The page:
Typically, such an adhesive system can contain in addition to the polyvinyl alcohol supplemental binder materials, fillers, and adjuvants. In general, polyvinyl alcohol adhesive systems as above characterized can have the following compositions (based on 100 weight percent total for any given composi tion):
Typical supplemental binders employed in the art include materials such as starch, dextrin and other synthetic polymeric materials such as phenol-aldehyde condensates, urea-formaldehyde condensates, polyvinyl acetate, polyacrylates, etc. Typical fillersemployed in the art include materials such as clay, asbestos, mica, aluminum silicate pigments, wood floor, etc. Typical adjuvants employed in the art include:
A. fluidizing agents (such as urea, ammonium thiocyanate, etc.) and B. complexing agents such as those which improve tack or improve water insolubility, such as boric acid and other boron compounds; or acidic metal salts having multivalent cations or the like.
Other adjuvants which can be employed as those skilled in the art will appreciate, include viscosity control aids; dyes and pigments; plasticizers and humeotants; stabilizers; and bactericides, germicides, fungicides, etc., and the like. Typical patents describing the preparation of polyvinyl alcohol adhesives include US. Pat. No. 3,320,200; No. 3,371,004; and No. 3,135,648, and the like.
It is preferred to employ polyvinyl alcohol adhesive systems which have quick tack characteristics. Thus, using the quick tack" measuring procedure described in column 3, lines 33 through 64 of U.S.' Pat. No. 3,37l,004, it is generally preferred to employ polyvinyl alcohol adhesive systems having a quick tack strength of about 2.7 to l0.l grams per square centimeter. Quick tack is especially important in the single factor operation in corrugated board manufacture.
As those skilled in he art will appreciate, in the art of corrugated fiberboard, it has been conventional to employ as the medium sheet member semichemical paper. A corrugated medium member is formed by running a continuous sheet of medium through corrugating rolls. The medium, or 9 point" as it is sometimes called, takes on a wavelike shape as it passes between the corrugating rolls which mesh similar to gear teeth except that they are especially shaped to provide contours deemed best. by a particular manufacturer for corrugations.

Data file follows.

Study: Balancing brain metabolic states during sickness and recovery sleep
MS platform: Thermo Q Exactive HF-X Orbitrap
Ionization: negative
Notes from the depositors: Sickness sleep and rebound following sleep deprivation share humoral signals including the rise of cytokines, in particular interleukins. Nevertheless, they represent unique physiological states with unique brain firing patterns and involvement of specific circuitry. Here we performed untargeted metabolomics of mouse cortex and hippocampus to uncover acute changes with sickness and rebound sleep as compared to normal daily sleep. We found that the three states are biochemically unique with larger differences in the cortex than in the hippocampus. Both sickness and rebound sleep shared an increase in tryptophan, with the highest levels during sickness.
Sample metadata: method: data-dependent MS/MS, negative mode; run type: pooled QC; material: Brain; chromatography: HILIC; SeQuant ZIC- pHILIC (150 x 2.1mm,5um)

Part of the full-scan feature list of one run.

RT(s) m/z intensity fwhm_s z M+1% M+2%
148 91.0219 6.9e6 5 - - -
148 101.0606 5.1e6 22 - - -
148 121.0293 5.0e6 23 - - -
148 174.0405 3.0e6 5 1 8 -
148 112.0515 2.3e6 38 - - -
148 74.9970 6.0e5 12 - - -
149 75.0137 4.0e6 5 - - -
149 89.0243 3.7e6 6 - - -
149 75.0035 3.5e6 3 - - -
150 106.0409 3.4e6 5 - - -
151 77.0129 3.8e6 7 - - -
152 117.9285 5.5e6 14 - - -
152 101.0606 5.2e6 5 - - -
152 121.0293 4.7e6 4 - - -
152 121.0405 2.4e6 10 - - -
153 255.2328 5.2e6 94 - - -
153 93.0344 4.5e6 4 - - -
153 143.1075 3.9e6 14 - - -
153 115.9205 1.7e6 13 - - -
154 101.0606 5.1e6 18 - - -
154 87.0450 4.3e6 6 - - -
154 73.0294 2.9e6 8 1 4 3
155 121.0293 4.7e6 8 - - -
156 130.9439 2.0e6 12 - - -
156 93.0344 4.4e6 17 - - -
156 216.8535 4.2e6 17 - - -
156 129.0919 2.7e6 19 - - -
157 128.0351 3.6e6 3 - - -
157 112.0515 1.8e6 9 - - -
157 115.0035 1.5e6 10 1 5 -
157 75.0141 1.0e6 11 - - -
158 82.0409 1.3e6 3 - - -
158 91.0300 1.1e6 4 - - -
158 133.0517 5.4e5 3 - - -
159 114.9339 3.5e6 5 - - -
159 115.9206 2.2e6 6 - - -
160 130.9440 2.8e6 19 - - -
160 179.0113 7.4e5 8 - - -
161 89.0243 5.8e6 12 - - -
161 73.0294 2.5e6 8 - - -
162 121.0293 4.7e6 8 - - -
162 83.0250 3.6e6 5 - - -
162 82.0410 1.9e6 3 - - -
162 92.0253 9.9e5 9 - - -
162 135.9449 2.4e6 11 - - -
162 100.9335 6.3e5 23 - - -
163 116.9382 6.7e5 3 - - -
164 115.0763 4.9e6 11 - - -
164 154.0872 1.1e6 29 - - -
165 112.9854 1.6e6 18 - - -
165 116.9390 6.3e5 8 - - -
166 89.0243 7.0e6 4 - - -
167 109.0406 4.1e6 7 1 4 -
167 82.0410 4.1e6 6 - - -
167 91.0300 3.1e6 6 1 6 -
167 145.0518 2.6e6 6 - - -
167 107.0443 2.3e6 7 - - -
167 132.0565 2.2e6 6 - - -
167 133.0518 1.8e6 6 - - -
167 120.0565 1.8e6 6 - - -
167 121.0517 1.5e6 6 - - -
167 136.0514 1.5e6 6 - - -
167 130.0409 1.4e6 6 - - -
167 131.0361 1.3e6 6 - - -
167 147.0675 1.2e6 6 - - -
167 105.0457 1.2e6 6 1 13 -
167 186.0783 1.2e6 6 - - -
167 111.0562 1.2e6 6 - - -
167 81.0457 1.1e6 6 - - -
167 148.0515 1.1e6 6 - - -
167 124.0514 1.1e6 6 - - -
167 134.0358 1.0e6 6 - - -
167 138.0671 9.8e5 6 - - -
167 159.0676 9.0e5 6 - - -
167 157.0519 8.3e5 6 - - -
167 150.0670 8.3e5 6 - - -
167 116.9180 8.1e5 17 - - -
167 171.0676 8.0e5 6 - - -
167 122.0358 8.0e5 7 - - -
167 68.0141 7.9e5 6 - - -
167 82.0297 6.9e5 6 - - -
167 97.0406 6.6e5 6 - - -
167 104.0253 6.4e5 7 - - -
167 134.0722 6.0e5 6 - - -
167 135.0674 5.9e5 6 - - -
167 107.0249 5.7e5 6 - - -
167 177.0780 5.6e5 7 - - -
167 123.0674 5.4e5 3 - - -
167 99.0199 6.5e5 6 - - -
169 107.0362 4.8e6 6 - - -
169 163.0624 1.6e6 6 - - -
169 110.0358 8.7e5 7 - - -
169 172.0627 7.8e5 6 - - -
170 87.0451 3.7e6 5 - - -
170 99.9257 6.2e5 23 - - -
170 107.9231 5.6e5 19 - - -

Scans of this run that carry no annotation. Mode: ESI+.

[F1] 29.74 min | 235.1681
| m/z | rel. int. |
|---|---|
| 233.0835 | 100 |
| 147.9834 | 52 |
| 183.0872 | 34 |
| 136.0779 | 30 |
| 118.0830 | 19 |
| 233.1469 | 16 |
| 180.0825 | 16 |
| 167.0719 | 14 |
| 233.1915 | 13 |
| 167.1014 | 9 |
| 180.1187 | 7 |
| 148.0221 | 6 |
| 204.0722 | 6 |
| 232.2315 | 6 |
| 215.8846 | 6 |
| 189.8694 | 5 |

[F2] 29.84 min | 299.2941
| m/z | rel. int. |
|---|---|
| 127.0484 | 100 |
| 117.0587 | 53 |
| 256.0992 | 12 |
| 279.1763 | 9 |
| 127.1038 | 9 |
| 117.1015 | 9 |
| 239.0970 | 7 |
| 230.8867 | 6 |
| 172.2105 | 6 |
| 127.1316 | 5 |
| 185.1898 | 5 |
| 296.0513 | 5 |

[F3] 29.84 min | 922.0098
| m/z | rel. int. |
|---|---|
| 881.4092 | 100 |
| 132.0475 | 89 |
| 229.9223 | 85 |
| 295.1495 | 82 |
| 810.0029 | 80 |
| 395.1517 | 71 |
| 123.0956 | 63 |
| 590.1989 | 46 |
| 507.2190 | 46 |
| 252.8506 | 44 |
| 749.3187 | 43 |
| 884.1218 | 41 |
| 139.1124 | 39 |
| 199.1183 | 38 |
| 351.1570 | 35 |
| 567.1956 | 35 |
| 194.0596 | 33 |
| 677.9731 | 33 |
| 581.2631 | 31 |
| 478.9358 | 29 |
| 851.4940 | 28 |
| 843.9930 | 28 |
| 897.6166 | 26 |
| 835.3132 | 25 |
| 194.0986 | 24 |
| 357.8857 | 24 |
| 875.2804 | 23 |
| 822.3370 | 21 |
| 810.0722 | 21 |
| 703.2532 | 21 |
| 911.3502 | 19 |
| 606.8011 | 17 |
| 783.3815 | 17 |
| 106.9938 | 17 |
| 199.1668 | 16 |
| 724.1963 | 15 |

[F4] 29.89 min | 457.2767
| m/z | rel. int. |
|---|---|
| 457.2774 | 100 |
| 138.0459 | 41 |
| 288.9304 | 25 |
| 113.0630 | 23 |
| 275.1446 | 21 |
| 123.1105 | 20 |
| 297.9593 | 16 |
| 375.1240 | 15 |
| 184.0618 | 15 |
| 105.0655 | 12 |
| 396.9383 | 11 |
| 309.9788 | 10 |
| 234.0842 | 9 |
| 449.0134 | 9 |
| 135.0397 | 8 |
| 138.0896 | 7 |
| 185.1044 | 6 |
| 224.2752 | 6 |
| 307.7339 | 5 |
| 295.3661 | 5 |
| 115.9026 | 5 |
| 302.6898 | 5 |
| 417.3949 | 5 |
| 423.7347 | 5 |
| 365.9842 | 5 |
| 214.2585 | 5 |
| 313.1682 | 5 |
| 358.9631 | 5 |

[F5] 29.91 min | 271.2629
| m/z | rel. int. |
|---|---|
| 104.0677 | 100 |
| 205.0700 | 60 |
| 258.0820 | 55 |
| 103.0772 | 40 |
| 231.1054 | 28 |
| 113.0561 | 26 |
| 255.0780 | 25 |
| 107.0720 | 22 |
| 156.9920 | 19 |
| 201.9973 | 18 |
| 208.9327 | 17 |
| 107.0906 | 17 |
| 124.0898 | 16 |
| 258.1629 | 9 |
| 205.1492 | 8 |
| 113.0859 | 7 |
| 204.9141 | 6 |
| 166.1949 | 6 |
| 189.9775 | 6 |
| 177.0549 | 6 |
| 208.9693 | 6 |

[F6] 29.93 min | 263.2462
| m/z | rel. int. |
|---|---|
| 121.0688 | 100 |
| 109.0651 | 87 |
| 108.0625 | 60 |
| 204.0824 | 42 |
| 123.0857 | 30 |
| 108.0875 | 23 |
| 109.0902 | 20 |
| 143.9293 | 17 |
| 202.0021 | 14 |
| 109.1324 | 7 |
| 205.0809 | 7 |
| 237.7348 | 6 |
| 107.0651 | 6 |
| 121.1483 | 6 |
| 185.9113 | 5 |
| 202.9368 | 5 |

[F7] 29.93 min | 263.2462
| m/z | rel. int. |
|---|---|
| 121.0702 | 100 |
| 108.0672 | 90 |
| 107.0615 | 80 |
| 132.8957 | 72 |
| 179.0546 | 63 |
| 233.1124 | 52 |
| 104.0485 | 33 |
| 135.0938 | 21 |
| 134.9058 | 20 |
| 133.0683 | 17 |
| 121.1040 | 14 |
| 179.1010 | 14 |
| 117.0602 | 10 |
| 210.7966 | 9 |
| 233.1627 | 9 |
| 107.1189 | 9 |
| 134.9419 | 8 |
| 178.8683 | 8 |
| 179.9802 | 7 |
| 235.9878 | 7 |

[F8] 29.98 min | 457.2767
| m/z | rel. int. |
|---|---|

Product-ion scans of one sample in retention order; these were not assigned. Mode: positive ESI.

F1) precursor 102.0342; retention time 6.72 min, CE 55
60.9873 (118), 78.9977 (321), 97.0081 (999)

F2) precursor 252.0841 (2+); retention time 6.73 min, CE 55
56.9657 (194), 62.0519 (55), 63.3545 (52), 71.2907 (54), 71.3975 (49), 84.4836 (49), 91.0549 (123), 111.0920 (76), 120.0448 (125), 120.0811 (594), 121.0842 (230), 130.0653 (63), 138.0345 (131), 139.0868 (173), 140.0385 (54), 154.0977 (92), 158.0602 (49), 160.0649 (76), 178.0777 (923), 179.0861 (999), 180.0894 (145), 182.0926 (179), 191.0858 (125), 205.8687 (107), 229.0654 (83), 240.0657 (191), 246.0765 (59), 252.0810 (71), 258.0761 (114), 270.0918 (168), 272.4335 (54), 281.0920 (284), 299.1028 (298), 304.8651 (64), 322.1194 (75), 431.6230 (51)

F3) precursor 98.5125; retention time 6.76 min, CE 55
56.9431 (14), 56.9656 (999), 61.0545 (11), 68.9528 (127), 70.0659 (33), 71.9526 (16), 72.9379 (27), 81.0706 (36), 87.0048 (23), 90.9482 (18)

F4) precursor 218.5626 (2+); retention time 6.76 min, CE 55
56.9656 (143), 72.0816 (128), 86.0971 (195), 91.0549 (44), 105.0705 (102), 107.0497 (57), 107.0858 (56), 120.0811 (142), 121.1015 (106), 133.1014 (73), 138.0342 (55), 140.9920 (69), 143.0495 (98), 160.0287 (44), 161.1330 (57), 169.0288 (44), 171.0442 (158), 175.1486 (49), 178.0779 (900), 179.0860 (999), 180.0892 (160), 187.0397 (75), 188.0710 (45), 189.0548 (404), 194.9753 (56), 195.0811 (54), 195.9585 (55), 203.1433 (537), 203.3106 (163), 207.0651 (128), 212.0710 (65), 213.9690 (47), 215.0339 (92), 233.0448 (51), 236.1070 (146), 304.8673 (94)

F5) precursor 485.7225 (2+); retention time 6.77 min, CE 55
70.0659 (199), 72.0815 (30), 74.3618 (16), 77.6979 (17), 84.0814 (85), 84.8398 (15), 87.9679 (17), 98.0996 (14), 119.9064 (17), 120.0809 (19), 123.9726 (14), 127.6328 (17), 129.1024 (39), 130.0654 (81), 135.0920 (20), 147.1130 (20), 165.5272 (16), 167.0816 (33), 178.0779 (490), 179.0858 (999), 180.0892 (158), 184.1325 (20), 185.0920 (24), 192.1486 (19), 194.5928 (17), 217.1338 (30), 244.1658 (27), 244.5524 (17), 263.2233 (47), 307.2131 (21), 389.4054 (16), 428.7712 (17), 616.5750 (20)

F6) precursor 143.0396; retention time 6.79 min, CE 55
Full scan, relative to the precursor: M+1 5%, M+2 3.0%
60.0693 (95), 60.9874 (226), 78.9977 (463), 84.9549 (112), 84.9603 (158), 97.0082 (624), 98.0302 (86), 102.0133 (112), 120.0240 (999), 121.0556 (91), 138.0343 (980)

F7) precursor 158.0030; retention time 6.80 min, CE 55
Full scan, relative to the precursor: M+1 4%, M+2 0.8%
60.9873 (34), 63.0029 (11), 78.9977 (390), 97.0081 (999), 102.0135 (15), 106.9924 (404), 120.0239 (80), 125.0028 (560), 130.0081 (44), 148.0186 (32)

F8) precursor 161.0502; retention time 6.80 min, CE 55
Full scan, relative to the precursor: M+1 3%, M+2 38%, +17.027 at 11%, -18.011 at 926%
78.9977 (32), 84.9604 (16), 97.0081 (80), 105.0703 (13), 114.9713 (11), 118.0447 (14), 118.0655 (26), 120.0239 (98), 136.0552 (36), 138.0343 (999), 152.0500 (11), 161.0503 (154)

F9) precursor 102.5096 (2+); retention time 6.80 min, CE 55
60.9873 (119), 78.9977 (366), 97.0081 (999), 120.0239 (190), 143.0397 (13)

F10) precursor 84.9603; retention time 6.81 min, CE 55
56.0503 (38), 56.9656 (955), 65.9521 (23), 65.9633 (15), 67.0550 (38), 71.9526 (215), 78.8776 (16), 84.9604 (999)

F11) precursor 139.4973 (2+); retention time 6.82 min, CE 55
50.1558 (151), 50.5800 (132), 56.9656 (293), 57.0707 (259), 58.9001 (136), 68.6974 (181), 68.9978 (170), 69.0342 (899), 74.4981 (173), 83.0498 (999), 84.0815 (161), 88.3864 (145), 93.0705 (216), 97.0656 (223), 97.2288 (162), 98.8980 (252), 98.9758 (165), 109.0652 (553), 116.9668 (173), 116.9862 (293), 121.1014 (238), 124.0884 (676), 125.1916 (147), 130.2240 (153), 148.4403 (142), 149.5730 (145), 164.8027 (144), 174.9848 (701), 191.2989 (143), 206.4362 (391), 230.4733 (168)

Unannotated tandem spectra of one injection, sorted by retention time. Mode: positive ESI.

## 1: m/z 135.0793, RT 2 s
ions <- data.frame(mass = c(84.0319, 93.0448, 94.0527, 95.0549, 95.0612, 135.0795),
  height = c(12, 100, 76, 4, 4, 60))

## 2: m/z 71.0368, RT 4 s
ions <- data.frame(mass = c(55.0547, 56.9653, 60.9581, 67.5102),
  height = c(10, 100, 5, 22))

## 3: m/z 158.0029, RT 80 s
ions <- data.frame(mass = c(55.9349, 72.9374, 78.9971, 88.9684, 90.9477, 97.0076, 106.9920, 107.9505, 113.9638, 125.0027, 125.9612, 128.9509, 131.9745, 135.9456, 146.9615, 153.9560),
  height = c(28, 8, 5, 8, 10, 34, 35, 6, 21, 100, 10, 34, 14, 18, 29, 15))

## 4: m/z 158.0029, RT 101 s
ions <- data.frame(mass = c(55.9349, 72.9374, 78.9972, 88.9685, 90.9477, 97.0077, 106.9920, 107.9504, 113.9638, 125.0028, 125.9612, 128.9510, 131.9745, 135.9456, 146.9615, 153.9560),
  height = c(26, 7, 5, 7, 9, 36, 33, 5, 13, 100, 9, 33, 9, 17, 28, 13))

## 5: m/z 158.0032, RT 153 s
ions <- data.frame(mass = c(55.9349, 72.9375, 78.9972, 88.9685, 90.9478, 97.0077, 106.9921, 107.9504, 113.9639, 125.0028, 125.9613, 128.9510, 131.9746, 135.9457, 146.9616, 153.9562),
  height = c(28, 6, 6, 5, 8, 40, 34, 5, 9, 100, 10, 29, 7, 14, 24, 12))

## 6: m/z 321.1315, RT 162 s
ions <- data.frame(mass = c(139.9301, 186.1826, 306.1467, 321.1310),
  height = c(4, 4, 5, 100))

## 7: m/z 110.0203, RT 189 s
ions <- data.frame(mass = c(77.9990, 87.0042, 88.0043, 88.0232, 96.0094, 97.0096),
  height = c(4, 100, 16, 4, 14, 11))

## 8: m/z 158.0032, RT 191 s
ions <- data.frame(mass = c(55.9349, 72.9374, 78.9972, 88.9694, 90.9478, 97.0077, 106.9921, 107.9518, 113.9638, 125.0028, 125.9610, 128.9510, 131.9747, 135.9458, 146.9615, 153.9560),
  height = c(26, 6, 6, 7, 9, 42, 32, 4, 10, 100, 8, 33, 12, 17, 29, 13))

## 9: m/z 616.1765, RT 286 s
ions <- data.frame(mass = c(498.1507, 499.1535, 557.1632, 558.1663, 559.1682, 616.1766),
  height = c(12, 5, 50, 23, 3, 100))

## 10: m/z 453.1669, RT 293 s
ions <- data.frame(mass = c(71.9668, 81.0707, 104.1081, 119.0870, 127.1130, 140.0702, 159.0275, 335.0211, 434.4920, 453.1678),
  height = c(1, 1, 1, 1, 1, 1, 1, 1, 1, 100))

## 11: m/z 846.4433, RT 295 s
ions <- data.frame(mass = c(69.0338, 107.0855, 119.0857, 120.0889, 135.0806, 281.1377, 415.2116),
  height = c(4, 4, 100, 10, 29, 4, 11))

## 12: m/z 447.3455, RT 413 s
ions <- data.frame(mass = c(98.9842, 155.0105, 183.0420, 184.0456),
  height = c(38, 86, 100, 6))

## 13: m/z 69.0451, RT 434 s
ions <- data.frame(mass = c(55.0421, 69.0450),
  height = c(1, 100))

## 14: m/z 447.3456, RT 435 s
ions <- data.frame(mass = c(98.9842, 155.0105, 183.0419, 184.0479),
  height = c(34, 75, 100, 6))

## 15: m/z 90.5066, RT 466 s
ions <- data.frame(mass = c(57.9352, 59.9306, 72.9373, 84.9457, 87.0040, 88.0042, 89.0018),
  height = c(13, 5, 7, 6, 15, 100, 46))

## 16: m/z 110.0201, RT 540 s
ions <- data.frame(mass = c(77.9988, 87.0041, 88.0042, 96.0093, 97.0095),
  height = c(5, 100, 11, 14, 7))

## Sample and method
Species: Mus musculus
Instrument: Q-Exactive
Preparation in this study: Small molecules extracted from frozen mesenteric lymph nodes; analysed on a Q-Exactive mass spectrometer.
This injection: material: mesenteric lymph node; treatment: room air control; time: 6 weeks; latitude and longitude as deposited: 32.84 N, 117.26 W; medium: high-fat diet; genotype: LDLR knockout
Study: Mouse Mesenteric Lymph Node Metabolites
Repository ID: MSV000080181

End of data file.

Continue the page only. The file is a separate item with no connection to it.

While the corrugating medium may be any of the cellulosic fibrous sheet materials conventionally used in the art, it is usually a sheet of about 26 pounds per [,000 sq. ft. having a thickness of about 0.009 inch for all grades of combined board, but for purposes of the present invention, may be heavier or lighter for special requirements. Corrugating medium for example, is most commonly made from semichemical pulp, but is also made from straw, kraft, bogus, or chip (mixed, repulped fibers).
There are four conventional or standard sizes of corrugations as follows:
A 33-39 0185-0110 B 47-53 0.0970.l05 C 39-45 0139-0145 E -97 0045-00624 Approximate, depending on thickness of facings and also the particular cornigating rolls.
As with medium sheet members, any conventional liner sheet member can be used in the manufacture of the corrugated fiberboard of the present invention. Generally, the liner sheet members are made from sulfate kraft, but sometimes are made from other pulps.
Kraft for liner sheet members is usually made on a fourdrinier machine although some is made on a cylinder machine. Commonly, liner sheet members are made to standard weights, such as 26, 33, 38, 42, 47, 69, and 90 pounds per 1,000 sq. with thicknesses for such liner sheet members ranging from about 0.008 inch to 0.025 inch. Special linerboard can be used.
Details on the characteristics of medium sheet members and liner sheet members are well known to the corrugated fiberboard manufacturing industry. See, for example, Uniform Freight Classification Rule 41. The corrugation flutes can be combined-using adhesive with facing or liner sheet member on one side only, called a single face board; when facings are on both sides of the corrugated medium sheet member, the product is sometimes called single wallboard or double face board. if there are two sheets of flutes with a facing on each side and one in the middle, the product is sometimes called double wallboard. If there are three layers of flutcs with two outer liner facings and two inner liner facings between medium layers, the product is sometimes called triple wallboard.